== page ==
In India last month, the Division Bench of Patna with the State High Court of Bihar (High Court) handed down an order holding the state responsible for failing to protect, respect, and fulfill the rights of pregnant women. The panel is requiring the government to account for nearly $680 million from a national program called the National Rural Health Mission that is supposed to fund maternal health initiatives, among other health care imperatives. The government must respond with an expense report by April 9 to prevent further harm to women's maternal health by the mismanagement of these funds and put the program on a solid course.
The Center for Reproductive Rights\' partner, Human Rights Law Network (HRLN), is providing legal representation to the Centre for Health and Resource Management (CHARM), the local organization that has brought the case against the state government of Bihar. This case is part of a national state high court litigation strategy to hold the government of India legally accountable for preventable maternal deaths.
Bihar is plagued with one of the highest maternal mortality rates in the world-about 300 deaths occur for every 100,000 births. (For comparison sake, Switzerland has only five deaths, the U.S. eight.) India created the National Rural Health Mission in 2005 in part to combat this very problem but, as revealed by the facts in this case, nothing much has changed on the ground.
Bihar continues to fail pregnant women across a range of measures. While the state receives significant funding from the central government, HRLN found that health centers, including the second-highest referral hospital in Bihar, don\'t have enough iron, folic acid, blood, or equipment required to support and monitor a pregnant woman's health. And there is nowhere near the staffing or infrastructure needed to ensure that women experience safe childbirths. HRLN lawyers on a fact-finding mission in the Munger district of Bihar documented that health facilities lacked enough beds, electricity, running water, and toilets. These findings are emblematic of the conditions found across the state.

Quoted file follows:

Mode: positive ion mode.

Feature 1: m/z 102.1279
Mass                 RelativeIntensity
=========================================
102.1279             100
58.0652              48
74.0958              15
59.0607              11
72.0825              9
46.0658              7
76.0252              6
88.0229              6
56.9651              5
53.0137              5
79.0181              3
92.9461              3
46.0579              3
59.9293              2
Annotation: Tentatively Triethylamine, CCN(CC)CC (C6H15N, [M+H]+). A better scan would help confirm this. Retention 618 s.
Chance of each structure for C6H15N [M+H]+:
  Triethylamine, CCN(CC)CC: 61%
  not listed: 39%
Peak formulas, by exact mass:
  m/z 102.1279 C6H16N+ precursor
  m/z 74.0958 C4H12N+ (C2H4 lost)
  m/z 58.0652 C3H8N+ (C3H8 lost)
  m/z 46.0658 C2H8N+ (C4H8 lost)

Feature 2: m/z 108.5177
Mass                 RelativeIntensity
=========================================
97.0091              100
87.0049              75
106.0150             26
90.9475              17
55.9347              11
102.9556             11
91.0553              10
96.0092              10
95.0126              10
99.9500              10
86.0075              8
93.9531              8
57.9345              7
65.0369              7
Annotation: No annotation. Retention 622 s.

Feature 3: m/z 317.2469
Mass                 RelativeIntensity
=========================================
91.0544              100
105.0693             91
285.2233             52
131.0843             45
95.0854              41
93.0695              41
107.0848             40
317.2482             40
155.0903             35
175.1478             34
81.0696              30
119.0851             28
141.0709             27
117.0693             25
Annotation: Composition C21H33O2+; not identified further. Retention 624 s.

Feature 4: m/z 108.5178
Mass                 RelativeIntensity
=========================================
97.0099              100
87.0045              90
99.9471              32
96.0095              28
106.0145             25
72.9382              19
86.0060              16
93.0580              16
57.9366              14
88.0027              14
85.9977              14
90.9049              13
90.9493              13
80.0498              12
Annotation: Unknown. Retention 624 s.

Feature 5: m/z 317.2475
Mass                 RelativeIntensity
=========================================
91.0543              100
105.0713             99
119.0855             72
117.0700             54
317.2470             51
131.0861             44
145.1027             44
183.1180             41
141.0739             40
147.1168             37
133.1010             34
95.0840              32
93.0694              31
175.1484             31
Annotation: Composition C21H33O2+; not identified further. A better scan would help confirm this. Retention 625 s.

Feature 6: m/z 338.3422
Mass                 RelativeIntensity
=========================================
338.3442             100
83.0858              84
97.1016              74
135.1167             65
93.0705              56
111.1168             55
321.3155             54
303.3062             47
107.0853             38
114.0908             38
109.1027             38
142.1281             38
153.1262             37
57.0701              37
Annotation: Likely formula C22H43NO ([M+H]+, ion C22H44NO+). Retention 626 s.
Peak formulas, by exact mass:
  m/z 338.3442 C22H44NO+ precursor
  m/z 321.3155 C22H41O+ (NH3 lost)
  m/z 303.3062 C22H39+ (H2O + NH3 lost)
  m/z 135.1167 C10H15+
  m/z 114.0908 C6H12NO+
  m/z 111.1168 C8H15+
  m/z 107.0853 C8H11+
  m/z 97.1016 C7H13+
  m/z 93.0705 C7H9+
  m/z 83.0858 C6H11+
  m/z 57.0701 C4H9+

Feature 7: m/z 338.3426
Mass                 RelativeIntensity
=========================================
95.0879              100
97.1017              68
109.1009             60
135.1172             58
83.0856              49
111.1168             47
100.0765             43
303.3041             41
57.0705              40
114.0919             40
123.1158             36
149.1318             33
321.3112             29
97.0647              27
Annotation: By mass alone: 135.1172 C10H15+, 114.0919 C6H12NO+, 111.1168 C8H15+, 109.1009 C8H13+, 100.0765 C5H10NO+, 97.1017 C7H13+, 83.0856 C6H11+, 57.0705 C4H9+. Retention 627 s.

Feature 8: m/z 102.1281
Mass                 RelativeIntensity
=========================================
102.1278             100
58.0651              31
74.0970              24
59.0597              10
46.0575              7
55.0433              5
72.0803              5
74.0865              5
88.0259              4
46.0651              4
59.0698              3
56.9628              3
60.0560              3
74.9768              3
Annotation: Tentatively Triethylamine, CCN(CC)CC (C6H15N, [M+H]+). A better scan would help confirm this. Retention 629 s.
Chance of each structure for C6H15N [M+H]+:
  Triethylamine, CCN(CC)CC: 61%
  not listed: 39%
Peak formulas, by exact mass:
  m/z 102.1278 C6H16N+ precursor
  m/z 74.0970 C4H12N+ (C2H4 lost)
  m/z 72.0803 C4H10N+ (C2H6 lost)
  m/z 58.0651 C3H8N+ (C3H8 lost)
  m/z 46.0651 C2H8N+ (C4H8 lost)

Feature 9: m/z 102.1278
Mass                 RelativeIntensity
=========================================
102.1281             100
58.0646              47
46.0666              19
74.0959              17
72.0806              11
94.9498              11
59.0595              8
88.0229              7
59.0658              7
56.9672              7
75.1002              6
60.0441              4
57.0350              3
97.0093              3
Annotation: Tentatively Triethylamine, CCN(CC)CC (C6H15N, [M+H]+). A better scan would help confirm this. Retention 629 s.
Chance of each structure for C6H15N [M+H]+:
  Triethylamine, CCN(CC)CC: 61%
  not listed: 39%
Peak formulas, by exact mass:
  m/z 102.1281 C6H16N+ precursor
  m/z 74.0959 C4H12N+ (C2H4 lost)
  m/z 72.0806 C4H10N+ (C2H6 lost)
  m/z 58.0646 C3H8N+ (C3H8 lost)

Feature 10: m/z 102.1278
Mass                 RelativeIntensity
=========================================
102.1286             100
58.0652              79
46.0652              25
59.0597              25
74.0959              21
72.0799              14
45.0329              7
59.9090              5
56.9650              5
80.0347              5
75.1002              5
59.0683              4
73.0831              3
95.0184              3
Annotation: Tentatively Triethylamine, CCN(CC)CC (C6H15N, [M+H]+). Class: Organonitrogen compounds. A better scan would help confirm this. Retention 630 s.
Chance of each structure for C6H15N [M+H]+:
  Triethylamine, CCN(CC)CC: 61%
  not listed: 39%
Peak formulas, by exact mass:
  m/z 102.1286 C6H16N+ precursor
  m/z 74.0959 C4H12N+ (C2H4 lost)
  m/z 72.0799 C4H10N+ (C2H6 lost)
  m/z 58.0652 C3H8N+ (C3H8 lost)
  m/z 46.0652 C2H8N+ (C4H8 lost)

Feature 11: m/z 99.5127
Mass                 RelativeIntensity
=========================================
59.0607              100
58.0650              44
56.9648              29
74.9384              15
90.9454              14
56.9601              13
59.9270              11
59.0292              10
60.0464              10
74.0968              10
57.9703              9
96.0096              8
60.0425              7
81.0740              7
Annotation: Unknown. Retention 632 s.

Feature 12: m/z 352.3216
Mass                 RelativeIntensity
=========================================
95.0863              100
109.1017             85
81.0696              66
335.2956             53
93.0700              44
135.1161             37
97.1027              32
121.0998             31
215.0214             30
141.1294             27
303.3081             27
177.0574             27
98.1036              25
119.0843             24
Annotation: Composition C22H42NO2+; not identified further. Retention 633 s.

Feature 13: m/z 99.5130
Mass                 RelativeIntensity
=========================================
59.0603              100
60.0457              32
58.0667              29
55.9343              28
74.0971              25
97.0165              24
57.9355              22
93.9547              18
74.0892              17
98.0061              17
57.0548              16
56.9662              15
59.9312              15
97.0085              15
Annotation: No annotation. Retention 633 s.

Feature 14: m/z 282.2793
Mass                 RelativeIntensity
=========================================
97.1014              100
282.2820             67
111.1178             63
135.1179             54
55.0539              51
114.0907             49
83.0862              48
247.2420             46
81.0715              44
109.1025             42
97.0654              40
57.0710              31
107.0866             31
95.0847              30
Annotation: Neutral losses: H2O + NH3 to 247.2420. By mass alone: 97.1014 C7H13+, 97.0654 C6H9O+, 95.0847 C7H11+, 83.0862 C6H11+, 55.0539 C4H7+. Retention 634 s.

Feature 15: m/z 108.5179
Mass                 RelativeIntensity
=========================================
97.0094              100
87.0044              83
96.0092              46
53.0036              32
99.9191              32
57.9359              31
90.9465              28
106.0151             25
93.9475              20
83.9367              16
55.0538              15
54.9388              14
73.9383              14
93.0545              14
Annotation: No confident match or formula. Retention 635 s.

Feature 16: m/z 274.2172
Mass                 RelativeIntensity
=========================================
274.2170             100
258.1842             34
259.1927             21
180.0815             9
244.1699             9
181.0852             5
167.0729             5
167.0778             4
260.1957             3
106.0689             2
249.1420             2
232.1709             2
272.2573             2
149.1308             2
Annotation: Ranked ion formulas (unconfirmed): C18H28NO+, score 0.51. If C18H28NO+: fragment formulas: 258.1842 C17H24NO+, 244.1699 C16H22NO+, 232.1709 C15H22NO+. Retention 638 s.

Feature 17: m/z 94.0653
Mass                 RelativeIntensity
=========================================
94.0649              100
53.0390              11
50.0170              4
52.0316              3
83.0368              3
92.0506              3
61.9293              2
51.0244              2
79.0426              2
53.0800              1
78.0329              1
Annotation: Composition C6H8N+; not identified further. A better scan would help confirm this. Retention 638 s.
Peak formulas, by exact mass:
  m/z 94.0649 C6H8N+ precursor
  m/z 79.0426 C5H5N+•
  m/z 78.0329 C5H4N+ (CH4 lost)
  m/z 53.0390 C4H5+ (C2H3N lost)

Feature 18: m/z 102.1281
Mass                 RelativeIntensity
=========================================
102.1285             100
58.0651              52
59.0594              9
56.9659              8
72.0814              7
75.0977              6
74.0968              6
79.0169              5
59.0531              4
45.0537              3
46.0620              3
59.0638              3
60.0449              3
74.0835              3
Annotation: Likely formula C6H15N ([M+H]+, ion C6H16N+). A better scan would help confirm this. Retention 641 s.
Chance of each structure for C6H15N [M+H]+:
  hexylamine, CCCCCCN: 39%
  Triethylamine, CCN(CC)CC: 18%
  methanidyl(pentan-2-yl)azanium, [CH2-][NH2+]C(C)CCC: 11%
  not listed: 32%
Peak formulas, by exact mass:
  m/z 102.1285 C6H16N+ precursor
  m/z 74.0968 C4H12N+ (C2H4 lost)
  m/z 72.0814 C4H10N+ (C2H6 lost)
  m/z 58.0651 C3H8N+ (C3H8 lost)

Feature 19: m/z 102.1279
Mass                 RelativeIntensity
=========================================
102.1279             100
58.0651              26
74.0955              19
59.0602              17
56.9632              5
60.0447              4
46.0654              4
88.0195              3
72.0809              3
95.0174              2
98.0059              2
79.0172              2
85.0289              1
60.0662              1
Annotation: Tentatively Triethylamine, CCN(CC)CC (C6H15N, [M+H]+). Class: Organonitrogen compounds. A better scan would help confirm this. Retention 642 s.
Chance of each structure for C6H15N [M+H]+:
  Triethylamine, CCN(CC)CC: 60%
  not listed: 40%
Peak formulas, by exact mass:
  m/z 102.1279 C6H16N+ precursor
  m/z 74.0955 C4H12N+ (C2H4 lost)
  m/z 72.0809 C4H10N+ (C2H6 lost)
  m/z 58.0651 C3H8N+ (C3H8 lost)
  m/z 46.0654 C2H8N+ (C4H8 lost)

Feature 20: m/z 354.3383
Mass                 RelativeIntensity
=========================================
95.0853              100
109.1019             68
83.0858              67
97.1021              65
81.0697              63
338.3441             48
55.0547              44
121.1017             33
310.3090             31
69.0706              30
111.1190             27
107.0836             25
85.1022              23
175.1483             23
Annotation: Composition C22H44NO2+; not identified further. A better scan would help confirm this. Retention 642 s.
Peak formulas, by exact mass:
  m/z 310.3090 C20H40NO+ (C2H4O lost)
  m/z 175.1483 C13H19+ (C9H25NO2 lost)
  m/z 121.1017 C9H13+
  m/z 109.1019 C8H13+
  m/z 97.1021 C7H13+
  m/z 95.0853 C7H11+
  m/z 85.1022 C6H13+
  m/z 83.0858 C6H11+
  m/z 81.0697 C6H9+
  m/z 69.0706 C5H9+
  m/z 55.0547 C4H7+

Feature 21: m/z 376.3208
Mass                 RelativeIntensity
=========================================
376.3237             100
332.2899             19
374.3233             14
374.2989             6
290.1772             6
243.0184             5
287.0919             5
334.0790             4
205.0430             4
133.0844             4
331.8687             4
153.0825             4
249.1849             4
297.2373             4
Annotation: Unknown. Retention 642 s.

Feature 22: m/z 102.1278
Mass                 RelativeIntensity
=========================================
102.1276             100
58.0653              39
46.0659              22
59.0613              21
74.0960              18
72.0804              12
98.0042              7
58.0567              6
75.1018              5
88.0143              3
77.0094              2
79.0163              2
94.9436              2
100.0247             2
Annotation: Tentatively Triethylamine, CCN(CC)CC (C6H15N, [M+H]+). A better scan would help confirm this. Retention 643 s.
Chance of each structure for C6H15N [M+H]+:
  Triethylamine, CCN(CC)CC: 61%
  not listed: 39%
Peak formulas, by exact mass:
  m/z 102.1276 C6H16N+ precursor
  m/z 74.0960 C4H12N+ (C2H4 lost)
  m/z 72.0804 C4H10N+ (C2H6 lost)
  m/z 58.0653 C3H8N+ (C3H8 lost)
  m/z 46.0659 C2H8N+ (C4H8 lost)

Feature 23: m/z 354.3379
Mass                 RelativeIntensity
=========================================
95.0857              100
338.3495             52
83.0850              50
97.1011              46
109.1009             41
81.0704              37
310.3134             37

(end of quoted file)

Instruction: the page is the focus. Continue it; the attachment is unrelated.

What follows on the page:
A report by the Fifth Common Review Mission of the National Rural Health Mission found that state mismanagement has led to a high incidence of avoidable maternal death.
This is a strong example of accountability in action, and if not for the CHARM case, the Bihar government probably would not have been questioned about the troubling situation in its state hospitals nor asked to provide an explanation for seemingly misappropriated funds. The High Court's order is not final, but it is most certainly a step in the direction that should eventually see Bihar women getting the care they need while pregnant as well as childbirth becoming a safer, healthier experience.